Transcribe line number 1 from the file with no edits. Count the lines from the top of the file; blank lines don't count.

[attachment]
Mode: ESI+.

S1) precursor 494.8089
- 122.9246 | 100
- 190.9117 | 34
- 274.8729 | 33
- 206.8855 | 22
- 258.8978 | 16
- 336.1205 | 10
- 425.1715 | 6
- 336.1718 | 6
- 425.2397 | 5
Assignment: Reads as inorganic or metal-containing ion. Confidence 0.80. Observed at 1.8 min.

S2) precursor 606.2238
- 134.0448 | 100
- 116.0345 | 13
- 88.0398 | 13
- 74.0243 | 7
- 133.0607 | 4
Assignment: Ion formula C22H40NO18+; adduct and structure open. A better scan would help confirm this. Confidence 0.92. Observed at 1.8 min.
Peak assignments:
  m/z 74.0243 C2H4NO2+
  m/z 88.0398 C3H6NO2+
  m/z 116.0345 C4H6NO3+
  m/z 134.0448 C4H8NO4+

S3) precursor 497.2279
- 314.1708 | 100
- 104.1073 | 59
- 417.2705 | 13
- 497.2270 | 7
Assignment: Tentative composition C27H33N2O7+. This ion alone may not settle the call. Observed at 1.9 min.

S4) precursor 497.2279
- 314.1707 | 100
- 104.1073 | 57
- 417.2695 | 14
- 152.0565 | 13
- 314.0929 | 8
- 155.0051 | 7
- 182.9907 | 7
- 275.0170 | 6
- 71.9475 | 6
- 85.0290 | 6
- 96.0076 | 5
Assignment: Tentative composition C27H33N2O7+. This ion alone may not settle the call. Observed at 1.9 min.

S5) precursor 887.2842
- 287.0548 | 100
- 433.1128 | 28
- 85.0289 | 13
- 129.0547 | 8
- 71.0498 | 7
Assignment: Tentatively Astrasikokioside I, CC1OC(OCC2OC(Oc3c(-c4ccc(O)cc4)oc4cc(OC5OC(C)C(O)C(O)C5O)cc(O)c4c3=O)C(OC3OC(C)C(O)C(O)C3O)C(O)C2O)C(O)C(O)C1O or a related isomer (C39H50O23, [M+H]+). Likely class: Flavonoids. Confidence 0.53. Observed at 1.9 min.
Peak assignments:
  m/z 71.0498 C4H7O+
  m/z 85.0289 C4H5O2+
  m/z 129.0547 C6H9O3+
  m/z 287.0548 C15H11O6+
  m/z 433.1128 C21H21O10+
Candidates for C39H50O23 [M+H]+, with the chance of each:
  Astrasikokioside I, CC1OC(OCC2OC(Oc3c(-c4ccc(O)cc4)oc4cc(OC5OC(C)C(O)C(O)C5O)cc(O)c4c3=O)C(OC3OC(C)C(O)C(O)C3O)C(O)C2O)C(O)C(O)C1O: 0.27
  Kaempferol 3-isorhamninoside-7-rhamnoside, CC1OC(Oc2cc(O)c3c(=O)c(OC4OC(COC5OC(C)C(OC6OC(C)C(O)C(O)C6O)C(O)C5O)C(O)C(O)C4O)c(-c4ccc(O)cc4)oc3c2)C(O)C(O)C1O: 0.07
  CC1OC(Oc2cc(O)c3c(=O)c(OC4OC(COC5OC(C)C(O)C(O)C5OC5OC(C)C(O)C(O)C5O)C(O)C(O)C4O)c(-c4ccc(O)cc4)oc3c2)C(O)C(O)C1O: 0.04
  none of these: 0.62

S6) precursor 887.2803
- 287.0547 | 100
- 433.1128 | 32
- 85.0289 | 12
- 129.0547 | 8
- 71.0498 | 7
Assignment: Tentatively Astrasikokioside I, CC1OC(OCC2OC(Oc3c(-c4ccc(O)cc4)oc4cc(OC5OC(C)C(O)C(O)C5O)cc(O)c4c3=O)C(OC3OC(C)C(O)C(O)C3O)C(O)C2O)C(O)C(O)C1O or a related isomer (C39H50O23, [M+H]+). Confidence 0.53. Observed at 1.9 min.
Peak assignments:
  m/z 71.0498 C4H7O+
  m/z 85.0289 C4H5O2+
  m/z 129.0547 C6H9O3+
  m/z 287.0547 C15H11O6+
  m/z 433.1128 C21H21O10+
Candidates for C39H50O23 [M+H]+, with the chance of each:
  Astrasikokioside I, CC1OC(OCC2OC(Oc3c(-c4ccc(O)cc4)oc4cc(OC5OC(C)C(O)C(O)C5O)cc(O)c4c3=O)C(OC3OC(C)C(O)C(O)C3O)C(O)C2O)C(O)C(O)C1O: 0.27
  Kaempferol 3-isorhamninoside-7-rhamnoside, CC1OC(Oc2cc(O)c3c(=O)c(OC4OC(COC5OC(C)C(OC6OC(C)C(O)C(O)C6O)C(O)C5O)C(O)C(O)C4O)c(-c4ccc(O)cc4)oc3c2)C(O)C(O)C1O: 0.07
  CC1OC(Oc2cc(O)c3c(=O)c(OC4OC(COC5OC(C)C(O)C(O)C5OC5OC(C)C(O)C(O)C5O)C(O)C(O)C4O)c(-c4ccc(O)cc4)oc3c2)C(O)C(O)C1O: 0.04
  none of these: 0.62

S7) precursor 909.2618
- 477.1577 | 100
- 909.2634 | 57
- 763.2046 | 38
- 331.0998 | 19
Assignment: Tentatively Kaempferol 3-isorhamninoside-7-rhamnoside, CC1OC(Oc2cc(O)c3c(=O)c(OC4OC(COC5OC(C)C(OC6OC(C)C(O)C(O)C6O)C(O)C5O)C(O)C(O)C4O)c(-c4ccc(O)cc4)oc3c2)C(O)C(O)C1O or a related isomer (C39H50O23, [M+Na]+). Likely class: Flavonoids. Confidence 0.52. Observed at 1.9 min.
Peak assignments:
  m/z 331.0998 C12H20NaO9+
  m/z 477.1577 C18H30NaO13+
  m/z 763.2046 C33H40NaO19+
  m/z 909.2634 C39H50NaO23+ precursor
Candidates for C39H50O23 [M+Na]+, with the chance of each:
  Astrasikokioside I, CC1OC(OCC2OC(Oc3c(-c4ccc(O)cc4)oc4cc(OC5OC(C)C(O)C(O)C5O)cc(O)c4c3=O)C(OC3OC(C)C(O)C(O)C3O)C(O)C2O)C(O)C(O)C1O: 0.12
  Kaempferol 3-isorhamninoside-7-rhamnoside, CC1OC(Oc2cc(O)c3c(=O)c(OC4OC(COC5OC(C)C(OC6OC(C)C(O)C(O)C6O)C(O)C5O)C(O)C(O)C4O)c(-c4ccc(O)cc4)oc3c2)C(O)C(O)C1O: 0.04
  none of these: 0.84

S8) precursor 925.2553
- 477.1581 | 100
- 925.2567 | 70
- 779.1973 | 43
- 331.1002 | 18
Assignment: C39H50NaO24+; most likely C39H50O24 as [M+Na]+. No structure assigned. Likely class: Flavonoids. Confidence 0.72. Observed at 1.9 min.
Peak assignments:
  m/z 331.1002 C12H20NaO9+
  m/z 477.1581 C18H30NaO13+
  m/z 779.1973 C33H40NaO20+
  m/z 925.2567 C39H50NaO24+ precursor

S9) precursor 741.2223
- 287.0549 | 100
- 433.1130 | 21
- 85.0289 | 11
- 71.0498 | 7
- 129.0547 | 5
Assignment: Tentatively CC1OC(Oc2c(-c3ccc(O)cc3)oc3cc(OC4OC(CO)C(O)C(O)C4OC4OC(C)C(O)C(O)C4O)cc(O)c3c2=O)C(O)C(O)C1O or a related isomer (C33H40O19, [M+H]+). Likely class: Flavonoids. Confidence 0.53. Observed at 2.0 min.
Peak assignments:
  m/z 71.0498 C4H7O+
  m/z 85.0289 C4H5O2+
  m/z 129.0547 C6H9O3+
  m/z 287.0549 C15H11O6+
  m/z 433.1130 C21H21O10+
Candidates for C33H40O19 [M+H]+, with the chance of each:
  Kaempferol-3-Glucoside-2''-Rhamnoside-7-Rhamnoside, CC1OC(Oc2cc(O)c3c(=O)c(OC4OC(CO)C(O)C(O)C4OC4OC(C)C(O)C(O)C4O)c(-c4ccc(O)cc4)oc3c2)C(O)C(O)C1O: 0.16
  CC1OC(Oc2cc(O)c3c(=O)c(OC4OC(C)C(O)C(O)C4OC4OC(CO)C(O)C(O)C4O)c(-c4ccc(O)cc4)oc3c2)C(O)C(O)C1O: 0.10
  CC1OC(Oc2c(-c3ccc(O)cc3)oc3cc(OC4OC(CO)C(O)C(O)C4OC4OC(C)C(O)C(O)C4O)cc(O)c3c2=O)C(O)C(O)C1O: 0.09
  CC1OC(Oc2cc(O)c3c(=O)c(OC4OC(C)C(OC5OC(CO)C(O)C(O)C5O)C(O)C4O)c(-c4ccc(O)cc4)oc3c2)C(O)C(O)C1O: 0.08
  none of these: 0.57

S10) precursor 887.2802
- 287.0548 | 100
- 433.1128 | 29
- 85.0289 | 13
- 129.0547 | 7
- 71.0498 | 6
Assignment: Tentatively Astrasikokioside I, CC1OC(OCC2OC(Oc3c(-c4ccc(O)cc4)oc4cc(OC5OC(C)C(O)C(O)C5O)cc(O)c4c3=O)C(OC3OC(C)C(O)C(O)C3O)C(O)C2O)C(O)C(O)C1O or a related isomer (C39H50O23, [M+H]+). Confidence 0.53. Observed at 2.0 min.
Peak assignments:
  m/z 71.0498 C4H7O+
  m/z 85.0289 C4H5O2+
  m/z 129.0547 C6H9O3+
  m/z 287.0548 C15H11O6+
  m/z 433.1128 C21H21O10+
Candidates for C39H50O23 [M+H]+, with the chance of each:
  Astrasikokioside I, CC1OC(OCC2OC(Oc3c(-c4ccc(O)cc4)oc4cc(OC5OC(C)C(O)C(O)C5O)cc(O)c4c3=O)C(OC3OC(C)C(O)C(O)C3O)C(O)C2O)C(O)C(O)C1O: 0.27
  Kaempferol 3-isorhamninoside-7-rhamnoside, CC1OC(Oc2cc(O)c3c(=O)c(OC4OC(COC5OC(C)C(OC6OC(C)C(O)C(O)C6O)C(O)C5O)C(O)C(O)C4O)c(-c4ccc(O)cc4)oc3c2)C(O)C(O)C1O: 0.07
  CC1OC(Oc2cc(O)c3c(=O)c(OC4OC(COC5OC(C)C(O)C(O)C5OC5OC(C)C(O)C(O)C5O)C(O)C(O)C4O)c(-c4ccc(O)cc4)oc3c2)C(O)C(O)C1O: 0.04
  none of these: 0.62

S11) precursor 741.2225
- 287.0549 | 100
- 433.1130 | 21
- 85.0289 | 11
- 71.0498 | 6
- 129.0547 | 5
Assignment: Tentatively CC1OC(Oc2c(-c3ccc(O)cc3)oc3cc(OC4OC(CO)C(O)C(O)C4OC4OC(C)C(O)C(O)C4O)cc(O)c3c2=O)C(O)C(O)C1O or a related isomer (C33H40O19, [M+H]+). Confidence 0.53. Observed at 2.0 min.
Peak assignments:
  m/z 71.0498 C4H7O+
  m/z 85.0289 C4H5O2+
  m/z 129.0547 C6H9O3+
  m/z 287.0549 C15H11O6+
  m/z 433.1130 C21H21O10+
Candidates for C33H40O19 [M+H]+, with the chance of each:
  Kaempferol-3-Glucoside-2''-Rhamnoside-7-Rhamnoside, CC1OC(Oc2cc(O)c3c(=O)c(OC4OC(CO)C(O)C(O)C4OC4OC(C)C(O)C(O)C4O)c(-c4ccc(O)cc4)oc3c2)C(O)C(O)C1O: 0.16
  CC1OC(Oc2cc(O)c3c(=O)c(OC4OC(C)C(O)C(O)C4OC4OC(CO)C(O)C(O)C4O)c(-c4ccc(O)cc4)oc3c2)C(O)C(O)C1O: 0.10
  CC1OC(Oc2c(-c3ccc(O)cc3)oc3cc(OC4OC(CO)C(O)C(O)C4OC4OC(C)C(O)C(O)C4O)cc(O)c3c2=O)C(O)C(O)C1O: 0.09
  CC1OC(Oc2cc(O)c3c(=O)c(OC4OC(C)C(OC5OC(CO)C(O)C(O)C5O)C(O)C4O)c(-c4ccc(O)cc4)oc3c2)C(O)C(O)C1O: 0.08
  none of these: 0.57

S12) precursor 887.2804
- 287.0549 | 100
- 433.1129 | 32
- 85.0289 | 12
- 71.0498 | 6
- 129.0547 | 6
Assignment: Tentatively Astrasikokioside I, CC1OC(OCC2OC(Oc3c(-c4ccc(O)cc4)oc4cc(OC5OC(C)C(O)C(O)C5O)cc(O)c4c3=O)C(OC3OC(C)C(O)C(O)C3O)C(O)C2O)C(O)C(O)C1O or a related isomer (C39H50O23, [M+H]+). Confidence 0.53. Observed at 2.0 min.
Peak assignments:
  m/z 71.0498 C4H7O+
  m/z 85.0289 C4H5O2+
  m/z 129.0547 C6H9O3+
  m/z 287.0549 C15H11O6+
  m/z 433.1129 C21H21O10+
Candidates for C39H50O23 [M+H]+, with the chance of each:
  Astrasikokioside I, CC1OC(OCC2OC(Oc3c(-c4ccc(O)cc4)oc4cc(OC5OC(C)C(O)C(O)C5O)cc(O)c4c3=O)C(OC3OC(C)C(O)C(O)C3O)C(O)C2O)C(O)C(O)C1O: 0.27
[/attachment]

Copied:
Mode: ESI+.